There are rules you can follow which may make the task easier and which will certainly improve the quality of your writing. Our advice is to:

  • Keep your potential readership in mind (your supervisor and the external examiners and probably, students of the next generation);
  • Identify commonality among the ideas expressed in order to clarify the text and eliminate redundant ideas;
  • Use sections and subsections to suggest some kind of hierarchical relationship between the various parts of the research paper. Do not exaggerate and keep with a balanced segmentation of the text of each chapter/section into subsections and/or paragraphs. Each chapter/section should begin on a new page with a few sentences that tell the reader what he/she will find in the section. This has the effect of "softening up" the reader so that when they move on to the body of the section they feel confident about the direction in which you are taking them. They are reassured at regular intervals when they encounter ideas which you have told them to expect.
  • Follow stylistic conventions related to academic writing. For instance, you should follow the next recommendations:
    • Avoid colloquialism;
    • Use rather the third pronoun (It is/ It has been ....) instead of writing for the first one (I have...). Not even We have/We consider can be used without the special acceptance of the supervisor for a limited number of cases;
    • Avoid shortened forms such as don't or there's, etc.

The core text of a dissertation paper includes usually small tables and less then half a page diagrams (graphs). The larger ones are placed in the Appendices of the dissertation paper. Each table or graph is identified by a number and introduced by a title that explains the content and gives time and space coordinates for the data included in its construction.

Number and title are placed above the table or diagram.

The source of data is compulsorily specified bellow each the table or diagram.

Following these rules increases the credibility and attractiveness of your dissertation paper.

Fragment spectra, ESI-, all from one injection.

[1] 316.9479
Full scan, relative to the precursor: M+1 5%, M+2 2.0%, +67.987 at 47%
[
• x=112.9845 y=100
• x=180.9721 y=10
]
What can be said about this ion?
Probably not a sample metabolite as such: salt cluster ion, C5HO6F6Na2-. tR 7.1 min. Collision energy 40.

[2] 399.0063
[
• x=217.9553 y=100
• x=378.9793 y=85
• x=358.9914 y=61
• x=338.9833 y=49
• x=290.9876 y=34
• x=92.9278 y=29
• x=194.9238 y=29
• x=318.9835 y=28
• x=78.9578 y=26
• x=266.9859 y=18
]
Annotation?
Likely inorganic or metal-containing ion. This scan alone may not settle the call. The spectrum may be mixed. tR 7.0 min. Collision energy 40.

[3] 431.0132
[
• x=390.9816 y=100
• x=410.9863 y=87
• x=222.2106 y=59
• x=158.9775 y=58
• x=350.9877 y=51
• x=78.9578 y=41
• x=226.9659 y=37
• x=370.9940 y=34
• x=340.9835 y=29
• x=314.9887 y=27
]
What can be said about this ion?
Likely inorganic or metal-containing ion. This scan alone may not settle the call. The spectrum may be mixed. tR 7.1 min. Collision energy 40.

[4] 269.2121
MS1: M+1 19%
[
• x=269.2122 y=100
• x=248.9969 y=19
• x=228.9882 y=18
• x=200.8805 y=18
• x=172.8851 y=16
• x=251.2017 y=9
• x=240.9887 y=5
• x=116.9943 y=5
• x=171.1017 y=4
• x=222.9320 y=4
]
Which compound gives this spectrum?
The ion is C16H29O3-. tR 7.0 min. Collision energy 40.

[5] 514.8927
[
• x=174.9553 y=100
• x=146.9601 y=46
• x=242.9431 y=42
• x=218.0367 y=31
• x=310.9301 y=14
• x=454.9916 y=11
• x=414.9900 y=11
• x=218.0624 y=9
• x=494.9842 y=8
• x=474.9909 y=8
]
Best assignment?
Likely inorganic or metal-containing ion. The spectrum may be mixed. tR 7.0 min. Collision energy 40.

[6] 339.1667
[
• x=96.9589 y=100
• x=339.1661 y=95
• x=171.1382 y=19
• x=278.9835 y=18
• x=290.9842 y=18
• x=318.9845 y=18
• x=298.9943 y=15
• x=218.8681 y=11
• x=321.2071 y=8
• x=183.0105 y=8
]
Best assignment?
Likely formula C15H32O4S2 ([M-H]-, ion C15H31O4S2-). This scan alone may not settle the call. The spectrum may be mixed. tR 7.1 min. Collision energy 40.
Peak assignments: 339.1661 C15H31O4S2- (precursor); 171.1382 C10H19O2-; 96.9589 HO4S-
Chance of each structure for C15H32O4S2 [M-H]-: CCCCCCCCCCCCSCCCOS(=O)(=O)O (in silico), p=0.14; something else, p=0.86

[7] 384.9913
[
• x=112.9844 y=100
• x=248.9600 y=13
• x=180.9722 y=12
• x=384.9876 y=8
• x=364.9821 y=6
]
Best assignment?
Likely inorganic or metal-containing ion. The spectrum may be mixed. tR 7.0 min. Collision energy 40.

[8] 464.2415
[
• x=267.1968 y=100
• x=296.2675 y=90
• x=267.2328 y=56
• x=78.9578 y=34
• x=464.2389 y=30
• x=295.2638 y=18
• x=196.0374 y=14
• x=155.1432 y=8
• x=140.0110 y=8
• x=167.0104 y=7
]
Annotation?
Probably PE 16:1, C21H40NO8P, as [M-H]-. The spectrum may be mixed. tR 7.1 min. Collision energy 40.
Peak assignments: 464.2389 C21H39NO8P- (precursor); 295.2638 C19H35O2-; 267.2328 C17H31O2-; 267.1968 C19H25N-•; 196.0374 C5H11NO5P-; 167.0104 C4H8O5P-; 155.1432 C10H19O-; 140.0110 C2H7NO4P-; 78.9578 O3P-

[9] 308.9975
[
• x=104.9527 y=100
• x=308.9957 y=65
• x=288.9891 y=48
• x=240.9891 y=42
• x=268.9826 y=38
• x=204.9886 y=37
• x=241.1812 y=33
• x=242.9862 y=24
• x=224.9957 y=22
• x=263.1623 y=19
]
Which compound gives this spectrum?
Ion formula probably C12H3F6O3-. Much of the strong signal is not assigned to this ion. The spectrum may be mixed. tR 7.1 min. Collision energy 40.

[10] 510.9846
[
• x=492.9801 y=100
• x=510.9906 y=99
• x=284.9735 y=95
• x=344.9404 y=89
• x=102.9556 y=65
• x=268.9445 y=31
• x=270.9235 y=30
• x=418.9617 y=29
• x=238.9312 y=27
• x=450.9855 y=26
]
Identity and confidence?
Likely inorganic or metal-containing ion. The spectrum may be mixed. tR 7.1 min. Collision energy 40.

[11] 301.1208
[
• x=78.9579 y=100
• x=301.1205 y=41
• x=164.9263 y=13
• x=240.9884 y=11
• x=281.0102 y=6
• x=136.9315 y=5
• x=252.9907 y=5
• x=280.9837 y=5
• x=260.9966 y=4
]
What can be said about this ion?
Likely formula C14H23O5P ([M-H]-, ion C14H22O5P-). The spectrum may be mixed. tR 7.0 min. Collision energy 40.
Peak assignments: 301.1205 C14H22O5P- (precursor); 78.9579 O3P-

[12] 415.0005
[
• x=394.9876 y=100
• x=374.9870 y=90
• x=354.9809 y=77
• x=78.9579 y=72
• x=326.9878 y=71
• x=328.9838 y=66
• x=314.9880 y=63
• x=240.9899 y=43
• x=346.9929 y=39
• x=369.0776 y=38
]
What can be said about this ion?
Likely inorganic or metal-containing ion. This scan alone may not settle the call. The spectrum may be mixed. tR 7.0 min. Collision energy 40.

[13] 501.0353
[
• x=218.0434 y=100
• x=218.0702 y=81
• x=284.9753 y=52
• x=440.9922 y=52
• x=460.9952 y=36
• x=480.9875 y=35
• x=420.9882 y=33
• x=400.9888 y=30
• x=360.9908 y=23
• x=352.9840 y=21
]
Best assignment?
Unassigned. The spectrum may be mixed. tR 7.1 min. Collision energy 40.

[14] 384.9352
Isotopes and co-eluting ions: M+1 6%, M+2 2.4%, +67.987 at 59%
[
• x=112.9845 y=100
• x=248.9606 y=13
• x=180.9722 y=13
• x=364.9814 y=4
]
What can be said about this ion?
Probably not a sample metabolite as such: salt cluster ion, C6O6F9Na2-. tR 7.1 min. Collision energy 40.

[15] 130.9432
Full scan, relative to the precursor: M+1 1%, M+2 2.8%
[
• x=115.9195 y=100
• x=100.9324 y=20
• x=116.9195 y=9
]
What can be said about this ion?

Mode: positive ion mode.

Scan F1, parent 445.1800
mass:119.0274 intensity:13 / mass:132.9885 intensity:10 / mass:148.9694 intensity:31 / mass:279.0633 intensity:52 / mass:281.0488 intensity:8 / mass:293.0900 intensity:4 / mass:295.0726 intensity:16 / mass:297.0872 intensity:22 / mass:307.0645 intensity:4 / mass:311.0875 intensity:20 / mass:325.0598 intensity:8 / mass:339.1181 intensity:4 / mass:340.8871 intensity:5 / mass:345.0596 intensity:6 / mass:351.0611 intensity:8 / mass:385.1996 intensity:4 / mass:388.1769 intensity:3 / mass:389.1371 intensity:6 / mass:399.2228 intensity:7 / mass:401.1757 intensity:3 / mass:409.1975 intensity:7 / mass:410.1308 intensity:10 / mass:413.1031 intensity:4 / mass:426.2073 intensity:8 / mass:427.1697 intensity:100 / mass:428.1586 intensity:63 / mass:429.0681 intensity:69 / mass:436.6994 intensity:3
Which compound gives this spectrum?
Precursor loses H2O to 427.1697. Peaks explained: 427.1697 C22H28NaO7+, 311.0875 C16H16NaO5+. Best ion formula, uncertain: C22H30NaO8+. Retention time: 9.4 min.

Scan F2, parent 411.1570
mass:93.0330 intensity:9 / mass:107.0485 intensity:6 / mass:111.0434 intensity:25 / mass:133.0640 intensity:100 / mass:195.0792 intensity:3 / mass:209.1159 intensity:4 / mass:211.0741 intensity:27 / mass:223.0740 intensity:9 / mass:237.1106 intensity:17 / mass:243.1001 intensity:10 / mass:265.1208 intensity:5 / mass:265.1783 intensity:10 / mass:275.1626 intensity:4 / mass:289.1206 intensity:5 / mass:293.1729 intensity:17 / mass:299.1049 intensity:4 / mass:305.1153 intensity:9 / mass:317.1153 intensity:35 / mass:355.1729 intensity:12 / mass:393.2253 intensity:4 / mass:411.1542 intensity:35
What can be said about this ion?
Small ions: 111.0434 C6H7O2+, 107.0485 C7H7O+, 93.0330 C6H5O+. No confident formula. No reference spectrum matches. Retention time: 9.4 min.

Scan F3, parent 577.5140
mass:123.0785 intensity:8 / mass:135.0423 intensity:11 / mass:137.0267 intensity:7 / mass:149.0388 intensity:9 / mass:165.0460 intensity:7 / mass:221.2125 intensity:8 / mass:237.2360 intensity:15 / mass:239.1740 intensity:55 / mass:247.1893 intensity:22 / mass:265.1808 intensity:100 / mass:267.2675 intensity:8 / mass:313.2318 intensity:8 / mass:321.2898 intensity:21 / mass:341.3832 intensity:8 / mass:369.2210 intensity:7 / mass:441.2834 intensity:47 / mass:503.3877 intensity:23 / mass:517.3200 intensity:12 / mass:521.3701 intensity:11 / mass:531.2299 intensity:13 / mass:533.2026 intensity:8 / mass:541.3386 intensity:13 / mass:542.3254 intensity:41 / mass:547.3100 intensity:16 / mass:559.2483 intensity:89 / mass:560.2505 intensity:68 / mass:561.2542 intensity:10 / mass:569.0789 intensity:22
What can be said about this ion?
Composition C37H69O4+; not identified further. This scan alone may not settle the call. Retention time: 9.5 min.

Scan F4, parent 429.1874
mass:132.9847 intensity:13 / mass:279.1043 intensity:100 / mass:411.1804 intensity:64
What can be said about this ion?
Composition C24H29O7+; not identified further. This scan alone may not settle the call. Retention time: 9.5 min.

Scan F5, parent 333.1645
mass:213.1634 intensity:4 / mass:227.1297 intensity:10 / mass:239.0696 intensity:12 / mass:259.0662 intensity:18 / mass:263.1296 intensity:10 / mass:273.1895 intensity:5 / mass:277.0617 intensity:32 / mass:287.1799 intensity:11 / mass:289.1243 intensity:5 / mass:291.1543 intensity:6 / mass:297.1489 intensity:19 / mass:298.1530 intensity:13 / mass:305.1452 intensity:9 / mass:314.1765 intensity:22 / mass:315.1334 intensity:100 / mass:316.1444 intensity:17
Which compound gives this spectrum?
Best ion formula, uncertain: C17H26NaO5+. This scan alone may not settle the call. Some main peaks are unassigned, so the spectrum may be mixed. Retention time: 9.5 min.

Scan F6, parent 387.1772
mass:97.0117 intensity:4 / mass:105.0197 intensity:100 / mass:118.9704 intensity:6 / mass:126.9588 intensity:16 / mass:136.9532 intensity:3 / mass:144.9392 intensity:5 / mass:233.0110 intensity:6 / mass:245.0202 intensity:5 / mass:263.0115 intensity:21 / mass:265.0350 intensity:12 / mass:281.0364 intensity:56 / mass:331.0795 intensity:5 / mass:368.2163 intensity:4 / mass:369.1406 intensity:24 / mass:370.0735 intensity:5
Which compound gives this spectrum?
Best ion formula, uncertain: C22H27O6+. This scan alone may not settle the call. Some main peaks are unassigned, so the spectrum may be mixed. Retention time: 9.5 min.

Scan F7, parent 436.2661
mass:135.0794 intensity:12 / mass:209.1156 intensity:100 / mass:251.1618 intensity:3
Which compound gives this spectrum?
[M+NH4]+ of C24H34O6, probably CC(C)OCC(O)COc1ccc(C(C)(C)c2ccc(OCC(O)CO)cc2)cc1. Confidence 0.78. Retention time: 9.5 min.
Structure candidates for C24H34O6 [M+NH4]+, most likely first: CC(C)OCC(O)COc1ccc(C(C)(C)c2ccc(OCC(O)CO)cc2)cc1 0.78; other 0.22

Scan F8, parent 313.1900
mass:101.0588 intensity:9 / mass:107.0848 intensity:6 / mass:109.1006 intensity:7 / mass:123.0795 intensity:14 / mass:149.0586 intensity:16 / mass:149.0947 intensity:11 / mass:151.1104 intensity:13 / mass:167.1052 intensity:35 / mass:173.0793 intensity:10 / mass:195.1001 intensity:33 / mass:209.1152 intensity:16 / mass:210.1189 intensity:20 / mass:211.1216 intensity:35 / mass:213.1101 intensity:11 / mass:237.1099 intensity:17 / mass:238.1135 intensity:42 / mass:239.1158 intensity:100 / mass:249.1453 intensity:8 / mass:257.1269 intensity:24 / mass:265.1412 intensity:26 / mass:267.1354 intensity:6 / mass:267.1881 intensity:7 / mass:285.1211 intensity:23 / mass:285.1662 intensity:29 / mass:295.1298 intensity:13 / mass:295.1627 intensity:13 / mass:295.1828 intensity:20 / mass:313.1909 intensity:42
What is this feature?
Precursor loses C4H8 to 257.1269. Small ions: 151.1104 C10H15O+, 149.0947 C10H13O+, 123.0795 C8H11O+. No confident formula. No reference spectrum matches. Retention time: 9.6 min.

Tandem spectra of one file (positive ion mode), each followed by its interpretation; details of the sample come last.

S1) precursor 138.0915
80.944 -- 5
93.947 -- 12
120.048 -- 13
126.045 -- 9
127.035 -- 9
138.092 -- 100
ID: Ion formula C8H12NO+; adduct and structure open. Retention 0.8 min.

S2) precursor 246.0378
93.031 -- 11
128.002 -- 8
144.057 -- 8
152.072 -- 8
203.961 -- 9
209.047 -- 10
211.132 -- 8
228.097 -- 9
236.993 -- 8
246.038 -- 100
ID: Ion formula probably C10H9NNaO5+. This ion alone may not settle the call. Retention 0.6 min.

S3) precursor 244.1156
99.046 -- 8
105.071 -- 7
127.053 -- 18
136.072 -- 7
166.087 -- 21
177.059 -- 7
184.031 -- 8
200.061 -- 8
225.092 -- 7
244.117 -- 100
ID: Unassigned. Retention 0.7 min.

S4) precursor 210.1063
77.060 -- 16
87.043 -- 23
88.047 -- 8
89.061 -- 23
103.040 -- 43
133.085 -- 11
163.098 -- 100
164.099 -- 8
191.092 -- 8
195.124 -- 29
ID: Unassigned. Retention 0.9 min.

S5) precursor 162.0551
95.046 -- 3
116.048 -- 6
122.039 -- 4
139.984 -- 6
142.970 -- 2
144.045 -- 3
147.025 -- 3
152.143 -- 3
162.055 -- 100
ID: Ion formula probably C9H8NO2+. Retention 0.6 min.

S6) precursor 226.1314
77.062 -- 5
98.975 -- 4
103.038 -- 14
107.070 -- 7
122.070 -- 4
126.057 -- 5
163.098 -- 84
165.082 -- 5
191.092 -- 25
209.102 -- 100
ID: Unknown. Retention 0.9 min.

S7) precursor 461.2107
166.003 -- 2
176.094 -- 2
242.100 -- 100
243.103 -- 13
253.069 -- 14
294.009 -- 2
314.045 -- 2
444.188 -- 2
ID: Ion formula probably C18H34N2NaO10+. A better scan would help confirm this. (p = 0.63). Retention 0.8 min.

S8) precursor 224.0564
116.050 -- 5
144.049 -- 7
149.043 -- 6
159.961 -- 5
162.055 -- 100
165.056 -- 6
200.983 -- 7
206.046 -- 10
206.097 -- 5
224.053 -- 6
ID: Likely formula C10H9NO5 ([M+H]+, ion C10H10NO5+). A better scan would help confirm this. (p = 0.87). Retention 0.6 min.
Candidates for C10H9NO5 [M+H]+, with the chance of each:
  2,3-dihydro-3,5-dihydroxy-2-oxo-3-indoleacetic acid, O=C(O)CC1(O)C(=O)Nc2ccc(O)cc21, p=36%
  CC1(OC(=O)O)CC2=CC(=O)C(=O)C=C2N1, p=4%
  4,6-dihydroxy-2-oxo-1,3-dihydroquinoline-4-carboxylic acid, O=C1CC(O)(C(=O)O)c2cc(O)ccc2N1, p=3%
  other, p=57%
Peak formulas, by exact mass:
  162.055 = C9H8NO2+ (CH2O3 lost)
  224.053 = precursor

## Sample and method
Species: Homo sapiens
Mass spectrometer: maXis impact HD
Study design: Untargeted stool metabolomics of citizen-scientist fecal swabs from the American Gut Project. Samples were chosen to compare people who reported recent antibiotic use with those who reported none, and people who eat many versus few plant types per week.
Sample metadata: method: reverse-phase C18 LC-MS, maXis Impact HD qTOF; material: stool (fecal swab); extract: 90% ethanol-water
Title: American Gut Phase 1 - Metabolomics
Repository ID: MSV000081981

It is recommended to put in the core text in brackets the name and year of the investigated work and list in the end of the dissertation paper the authors in alphabetical order.

For example:

In the text you cite:

“The existence of ozone in the upper atmosphere was first proposed in 1881 (Hartley, 1881), based on the sharp cut-off below 300 nm in the solar spectrum. This hypothesis was not confirmed until thirty years later, when Fabry and Buisson (1913) demonstrated the close correlation between the absorption spectrum of ozone and the solar irradiance spectrum between 230 and 340 nm…..”

Then, in the end of the dissertation you enumerate in the reference list:


  • Fabry, C. and H. Buisson (1913), L’absorption de l’ultraviolet par l’ozone et la limite due spectre solaire. Phys. Paris 3, pp. 196-206.
  • Hartley, W. N. (1881), On the absorption of solar rays by atmospheric ozone. J. Chem. Soc. 39, pp. 111-128.


Another way of referencing consists in using numerical superscripts in the core text in order to insert footnotes in the end of the respective page. And yet a bibliographical list of all references has to be prepared and inserted in the end of the dissertation paper.

Nota bene: It is essential that all sources used in the preparation of the dissertation are properly acknowledged. Failure to do this is plagiarism which will is severally punished.

For the technical layout of the dissertation please follow the recommendations given in: GHID ELABORARE LUCRARI STIINTIFICE.